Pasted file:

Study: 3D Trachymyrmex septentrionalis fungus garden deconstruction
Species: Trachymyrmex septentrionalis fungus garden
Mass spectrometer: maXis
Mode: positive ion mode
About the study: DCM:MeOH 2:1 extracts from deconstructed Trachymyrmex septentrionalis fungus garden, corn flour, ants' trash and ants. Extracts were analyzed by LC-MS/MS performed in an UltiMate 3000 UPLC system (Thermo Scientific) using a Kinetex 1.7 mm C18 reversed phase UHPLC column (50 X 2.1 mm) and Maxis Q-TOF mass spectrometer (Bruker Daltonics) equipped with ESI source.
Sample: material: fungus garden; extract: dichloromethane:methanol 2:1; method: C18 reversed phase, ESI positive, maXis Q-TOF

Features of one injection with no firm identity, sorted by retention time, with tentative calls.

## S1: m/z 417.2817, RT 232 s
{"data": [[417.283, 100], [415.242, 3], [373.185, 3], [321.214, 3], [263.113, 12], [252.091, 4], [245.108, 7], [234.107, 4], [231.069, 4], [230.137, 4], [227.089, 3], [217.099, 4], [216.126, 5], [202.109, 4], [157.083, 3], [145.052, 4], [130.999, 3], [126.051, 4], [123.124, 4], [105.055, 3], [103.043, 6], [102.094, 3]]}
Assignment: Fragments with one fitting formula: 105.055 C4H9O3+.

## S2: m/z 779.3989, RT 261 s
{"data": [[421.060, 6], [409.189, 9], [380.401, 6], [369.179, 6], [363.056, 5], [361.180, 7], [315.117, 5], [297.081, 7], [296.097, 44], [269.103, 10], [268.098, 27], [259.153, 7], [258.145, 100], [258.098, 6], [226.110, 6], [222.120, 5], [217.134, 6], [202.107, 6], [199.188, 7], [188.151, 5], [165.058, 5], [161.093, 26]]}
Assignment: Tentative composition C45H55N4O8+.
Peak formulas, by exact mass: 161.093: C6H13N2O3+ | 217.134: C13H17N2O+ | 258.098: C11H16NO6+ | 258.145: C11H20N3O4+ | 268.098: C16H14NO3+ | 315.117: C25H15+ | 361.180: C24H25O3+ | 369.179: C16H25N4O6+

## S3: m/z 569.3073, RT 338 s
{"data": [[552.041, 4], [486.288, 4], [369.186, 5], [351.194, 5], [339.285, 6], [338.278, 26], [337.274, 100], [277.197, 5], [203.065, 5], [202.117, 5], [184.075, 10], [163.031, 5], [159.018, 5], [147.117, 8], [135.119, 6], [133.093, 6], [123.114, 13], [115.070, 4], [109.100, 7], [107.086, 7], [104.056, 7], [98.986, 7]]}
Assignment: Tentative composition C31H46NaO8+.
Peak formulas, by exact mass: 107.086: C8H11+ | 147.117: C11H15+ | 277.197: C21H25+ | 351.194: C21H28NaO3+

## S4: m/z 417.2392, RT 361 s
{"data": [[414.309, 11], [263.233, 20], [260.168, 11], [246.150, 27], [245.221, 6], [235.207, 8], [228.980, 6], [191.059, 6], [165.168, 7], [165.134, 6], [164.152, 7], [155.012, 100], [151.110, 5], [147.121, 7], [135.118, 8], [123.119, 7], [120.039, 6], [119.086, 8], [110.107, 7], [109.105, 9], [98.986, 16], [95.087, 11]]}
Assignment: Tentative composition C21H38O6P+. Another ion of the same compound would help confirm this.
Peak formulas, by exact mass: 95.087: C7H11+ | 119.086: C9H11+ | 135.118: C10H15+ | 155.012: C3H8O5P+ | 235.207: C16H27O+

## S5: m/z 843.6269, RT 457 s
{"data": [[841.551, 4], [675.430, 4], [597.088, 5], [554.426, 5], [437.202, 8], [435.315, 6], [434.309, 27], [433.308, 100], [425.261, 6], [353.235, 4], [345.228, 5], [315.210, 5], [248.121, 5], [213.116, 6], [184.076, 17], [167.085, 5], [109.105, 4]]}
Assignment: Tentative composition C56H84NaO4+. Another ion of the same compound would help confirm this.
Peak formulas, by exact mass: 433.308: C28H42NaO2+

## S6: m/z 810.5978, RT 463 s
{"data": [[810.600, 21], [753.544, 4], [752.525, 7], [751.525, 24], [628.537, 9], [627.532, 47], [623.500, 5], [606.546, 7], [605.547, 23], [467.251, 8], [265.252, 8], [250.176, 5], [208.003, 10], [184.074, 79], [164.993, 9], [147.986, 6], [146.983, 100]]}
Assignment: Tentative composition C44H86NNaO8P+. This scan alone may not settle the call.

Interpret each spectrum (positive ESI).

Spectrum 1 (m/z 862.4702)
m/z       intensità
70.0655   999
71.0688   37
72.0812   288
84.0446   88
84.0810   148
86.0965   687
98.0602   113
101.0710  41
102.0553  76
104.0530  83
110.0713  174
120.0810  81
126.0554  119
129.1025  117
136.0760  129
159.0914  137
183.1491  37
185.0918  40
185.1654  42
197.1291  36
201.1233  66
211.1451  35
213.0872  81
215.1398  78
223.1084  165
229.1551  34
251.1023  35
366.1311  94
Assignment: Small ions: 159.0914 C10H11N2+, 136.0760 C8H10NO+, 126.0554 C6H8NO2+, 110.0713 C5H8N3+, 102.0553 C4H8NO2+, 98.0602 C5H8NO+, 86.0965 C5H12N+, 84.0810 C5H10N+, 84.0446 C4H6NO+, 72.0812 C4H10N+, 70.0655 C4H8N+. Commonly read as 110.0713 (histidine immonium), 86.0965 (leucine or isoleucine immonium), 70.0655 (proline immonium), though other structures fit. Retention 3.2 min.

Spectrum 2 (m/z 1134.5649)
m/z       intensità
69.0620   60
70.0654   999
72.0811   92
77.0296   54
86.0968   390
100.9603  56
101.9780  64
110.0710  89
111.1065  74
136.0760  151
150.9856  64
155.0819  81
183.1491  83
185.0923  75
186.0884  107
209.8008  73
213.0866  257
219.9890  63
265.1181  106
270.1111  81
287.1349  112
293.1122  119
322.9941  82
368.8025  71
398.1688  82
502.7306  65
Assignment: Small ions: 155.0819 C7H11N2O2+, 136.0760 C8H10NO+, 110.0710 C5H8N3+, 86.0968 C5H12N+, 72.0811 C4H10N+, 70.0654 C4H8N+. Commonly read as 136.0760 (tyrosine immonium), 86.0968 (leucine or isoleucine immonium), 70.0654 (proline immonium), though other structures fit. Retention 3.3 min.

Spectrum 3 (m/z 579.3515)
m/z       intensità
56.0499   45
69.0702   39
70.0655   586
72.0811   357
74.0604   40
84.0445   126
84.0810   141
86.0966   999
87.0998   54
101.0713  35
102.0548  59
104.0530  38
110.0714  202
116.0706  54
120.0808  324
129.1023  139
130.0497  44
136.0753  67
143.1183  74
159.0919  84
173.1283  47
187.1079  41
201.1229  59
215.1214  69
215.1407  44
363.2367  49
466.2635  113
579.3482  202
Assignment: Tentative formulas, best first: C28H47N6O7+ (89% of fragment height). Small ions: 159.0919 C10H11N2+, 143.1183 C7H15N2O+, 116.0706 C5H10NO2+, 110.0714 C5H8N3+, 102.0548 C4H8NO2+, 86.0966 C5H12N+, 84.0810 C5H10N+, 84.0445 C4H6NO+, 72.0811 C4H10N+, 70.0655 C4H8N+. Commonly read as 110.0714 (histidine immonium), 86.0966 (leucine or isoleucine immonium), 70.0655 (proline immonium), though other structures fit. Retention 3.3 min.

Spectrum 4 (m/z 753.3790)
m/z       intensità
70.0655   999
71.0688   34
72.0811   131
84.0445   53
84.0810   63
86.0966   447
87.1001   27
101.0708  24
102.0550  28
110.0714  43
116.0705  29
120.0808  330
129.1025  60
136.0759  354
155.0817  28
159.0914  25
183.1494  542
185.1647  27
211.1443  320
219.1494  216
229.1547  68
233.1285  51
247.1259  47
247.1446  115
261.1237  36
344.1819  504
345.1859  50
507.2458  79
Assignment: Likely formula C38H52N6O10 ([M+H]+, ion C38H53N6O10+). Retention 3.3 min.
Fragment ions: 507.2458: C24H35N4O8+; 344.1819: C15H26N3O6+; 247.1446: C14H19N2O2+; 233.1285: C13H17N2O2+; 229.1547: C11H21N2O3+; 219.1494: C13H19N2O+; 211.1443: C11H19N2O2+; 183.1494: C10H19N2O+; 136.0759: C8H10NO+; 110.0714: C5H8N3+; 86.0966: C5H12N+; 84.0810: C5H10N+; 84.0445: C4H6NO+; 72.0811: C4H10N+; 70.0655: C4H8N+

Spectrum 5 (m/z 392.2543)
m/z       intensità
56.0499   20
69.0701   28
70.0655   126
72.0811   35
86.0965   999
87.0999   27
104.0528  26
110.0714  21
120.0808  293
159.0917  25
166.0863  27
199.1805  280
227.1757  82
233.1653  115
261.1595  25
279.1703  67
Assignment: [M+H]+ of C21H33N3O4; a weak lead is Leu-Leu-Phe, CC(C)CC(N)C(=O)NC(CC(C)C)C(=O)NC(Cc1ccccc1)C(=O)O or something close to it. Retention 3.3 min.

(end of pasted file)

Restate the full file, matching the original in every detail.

Study: 3D Trachymyrmex septentrionalis fungus garden deconstruction
Species: Trachymyrmex septentrionalis fungus garden
Mass spectrometer: maXis
Mode: positive ion mode
About the study: DCM:MeOH 2:1 extracts from deconstructed Trachymyrmex septentrionalis fungus garden, corn flour, ants' trash and ants. Extracts were analyzed by LC-MS/MS performed in an UltiMate 3000 UPLC system (Thermo Scientific) using a Kinetex 1.7 mm C18 reversed phase UHPLC column (50 X 2.1 mm) and Maxis Q-TOF mass spectrometer (Bruker Daltonics) equipped with ESI source.
Sample: material: fungus garden; extract: dichloromethane:methanol 2:1; method: C18 reversed phase, ESI positive, maXis Q-TOF

Features of one injection with no firm identity, sorted by retention time, with tentative calls.

## S1: m/z 417.2817, RT 232 s
{"data": [[417.283, 100], [415.242, 3], [373.185, 3], [321.214, 3], [263.113, 12], [252.091, 4], [245.108, 7], [234.107, 4], [231.069, 4], [230.137, 4], [227.089, 3], [217.099, 4], [216.126, 5], [202.109, 4], [157.083, 3], [145.052, 4], [130.999, 3], [126.051, 4], [123.124, 4], [105.055, 3], [103.043, 6], [102.094, 3]]}
Assignment: Fragments with one fitting formula: 105.055 C4H9O3+.

## S2: m/z 779.3989, RT 261 s
{"data": [[421.060, 6], [409.189, 9], [380.401, 6], [369.179, 6], [363.056, 5], [361.180, 7], [315.117, 5], [297.081, 7], [296.097, 44], [269.103, 10], [268.098, 27], [259.153, 7], [258.145, 100], [258.098, 6], [226.110, 6], [222.120, 5], [217.134, 6], [202.107, 6], [199.188, 7], [188.151, 5], [165.058, 5], [161.093, 26]]}
Assignment: Tentative composition C45H55N4O8+.
Peak formulas, by exact mass: 161.093: C6H13N2O3+ | 217.134: C13H17N2O+ | 258.098: C11H16NO6+ | 258.145: C11H20N3O4+ | 268.098: C16H14NO3+ | 315.117: C25H15+ | 361.180: C24H25O3+ | 369.179: C16H25N4O6+

## S3: m/z 569.3073, RT 338 s
{"data": [[552.041, 4], [486.288, 4], [369.186, 5], [351.194, 5], [339.285, 6], [338.278, 26], [337.274, 100], [277.197, 5], [203.065, 5], [202.117, 5], [184.075, 10], [163.031, 5], [159.018, 5], [147.117, 8], [135.119, 6], [133.093, 6], [123.114, 13], [115.070, 4], [109.100, 7], [107.086, 7], [104.056, 7], [98.986, 7]]}
Assignment: Tentative composition C31H46NaO8+.
Peak formulas, by exact mass: 107.086: C8H11+ | 147.117: C11H15+ | 277.197: C21H25+ | 351.194: C21H28NaO3+

## S4: m/z 417.2392, RT 361 s
{"data": [[414.309, 11], [263.233, 20], [260.168, 11], [246.150, 27], [245.221, 6], [235.207, 8], [228.980, 6], [191.059, 6], [165.168, 7], [165.134, 6], [164.152, 7], [155.012, 100], [151.110, 5], [147.121, 7], [135.118, 8], [123.119, 7], [120.039, 6], [119.086, 8], [110.107, 7], [109.105, 9], [98.986, 16], [95.087, 11]]}
Assignment: Tentative composition C21H38O6P+. Another ion of the same compound would help confirm this.
Peak formulas, by exact mass: 95.087: C7H11+ | 119.086: C9H11+ | 135.118: C10H15+ | 155.012: C3H8O5P+ | 235.207: C16H27O+

## S5: m/z 843.6269, RT 457 s
{"data": [[841.551, 4], [675.430, 4], [597.088, 5], [554.426, 5], [437.202, 8], [435.315, 6], [434.309, 27], [433.308, 100], [425.261, 6], [353.235, 4], [345.228, 5], [315.210, 5], [248.121, 5], [213.116, 6], [184.076, 17], [167.085, 5], [109.105, 4]]}
Assignment: Tentative composition C56H84NaO4+. Another ion of the same compound would help confirm this.
Peak formulas, by exact mass: 433.308: C28H42NaO2+

## S6: m/z 810.5978, RT 463 s
{"data": [[810.600, 21], [753.544, 4], [752.525, 7], [751.525, 24], [628.537, 9], [627.532, 47], [623.500, 5], [606.546, 7], [605.547, 23], [467.251, 8], [265.252, 8], [250.176, 5], [208.003, 10], [184.074, 79], [164.993, 9], [147.986, 6], [146.983, 100]]}
Assignment: Tentative composition C44H86NNaO8P+. This scan alone may not settle the call.

Interpret each spectrum (positive ESI).

Spectrum 1 (m/z 862.4702)
m/z       intensità
70.0655   999
71.0688   37
72.0812   288
84.0446   88
84.0810   148
86.0965   687
98.0602   113
101.0710  41
102.0553  76
104.0530  83
110.0713  174
120.0810  81
126.0554  119
129.1025  117
136.0760  129
159.0914  137
183.1491  37
185.0918  40
185.1654  42
197.1291  36
201.1233  66
211.1451  35
213.0872  81
215.1398  78
223.1084  165
229.1551  34
251.1023  35
366.1311  94
Assignment: Small ions: 159.0914 C10H11N2+, 136.0760 C8H10NO+, 126.0554 C6H8NO2+, 110.0713 C5H8N3+, 102.0553 C4H8NO2+, 98.0602 C5H8NO+, 86.0965 C5H12N+, 84.0810 C5H10N+, 84.0446 C4H6NO+, 72.0812 C4H10N+, 70.0655 C4H8N+. Commonly read as 110.0713 (histidine immonium), 86.0965 (leucine or isoleucine immonium), 70.0655 (proline immonium), though other structures fit. Retention 3.2 min.

Spectrum 2 (m/z 1134.5649)
m/z       intensità
69.0620   60
70.0654   999
72.0811   92
77.0296   54
86.0968   390
100.9603  56
101.9780  64
110.0710  89
111.1065  74
136.0760  151
150.9856  64
155.0819  81
183.1491  83
185.0923  75
186.0884  107
209.8008  73
213.0866  257
219.9890  63
265.1181  106
270.1111  81
287.1349  112
293.1122  119
322.9941  82
368.8025  71
398.1688  82
502.7306  65
Assignment: Small ions: 155.0819 C7H11N2O2+, 136.0760 C8H10NO+, 110.0710 C5H8N3+, 86.0968 C5H12N+, 72.0811 C4H10N+, 70.0654 C4H8N+. Commonly read as 136.0760 (tyrosine immonium), 86.0968 (leucine or isoleucine immonium), 70.0654 (proline immonium), though other structures fit. Retention 3.3 min.

Spectrum 3 (m/z 579.3515)
m/z       intensità
56.0499   45
69.0702   39
70.0655   586
72.0811   357
74.0604   40
84.0445   126
84.0810   141
86.0966   999
87.0998   54
101.0713  35
102.0548  59
104.0530  38
110.0714  202
116.0706  54
120.0808  324
129.1023  139
130.0497  44
136.0753  67
143.1183  74
159.0919  84
173.1283  47
187.1079  41
201.1229  59
215.1214  69
215.1407  44
363.2367  49
466.2635  113
579.3482  202
Assignment: Tentative formulas, best first: C28H47N6O7+ (89% of fragment height). Small ions: 159.0919 C10H11N2+, 143.1183 C7H15N2O+, 116.0706 C5H10NO2+, 110.0714 C5H8N3+, 102.0548 C4H8NO2+, 86.0966 C5H12N+, 84.0810 C5H10N+, 84.0445 C4H6NO+, 72.0811 C4H10N+, 70.0655 C4H8N+. Commonly read as 110.0714 (histidine immonium), 86.0966 (leucine or isoleucine immonium), 70.0655 (proline immonium), though other structures fit. Retention 3.3 min.

Spectrum 4 (m/z 753.3790)
m/z       intensità
70.0655   999
71.0688   34
72.0811   131
84.0445   53
84.0810   63
86.0966   447
87.1001   27
101.0708  24
102.0550  28
110.0714  43
116.0705  29
120.0808  330
129.1025  60
136.0759  354
155.0817  28
159.0914  25
183.1494  542
185.1647  27
211.1443  320
219.1494  216
229.1547  68
233.1285  51
247.1259  47
247.1446  115
261.1237  36
344.1819  504
345.1859  50
507.2458  79
Assignment: Likely formula C38H52N6O10 ([M+H]+, ion C38H53N6O10+). Retention 3.3 min.
Fragment ions: 507.2458: C24H35N4O8+; 344.1819: C15H26N3O6+; 247.1446: C14H19N2O2+; 233.1285: C13H17N2O2+; 229.1547: C11H21N2O3+; 219.1494: C13H19N2O+; 211.1443: C11H19N2O2+; 183.1494: C10H19N2O+; 136.0759: C8H10NO+; 110.0714: C5H8N3+; 86.0966: C5H12N+; 84.0810: C5H10N+; 84.0445: C4H6NO+; 72.0811: C4H10N+; 70.0655: C4H8N+

Spectrum 5 (m/z 392.2543)
m/z       intensità
56.0499   20
69.0701   28
70.0655   126
72.0811   35
86.0965   999
87.0999   27
104.0528  26
110.0714  21
120.0808  293
159.0917  25
166.0863  27
199.1805  280
227.1757  82
233.1653  115
261.1595  25
279.1703  67
Assignment: [M+H]+ of C21H33N3O4; a weak lead is Leu-Leu-Phe, CC(C)CC(N)C(=O)NC(CC(C)C)C(=O)NC(Cc1ccccc1)C(=O)O or something close to it. Retention 3.3 min.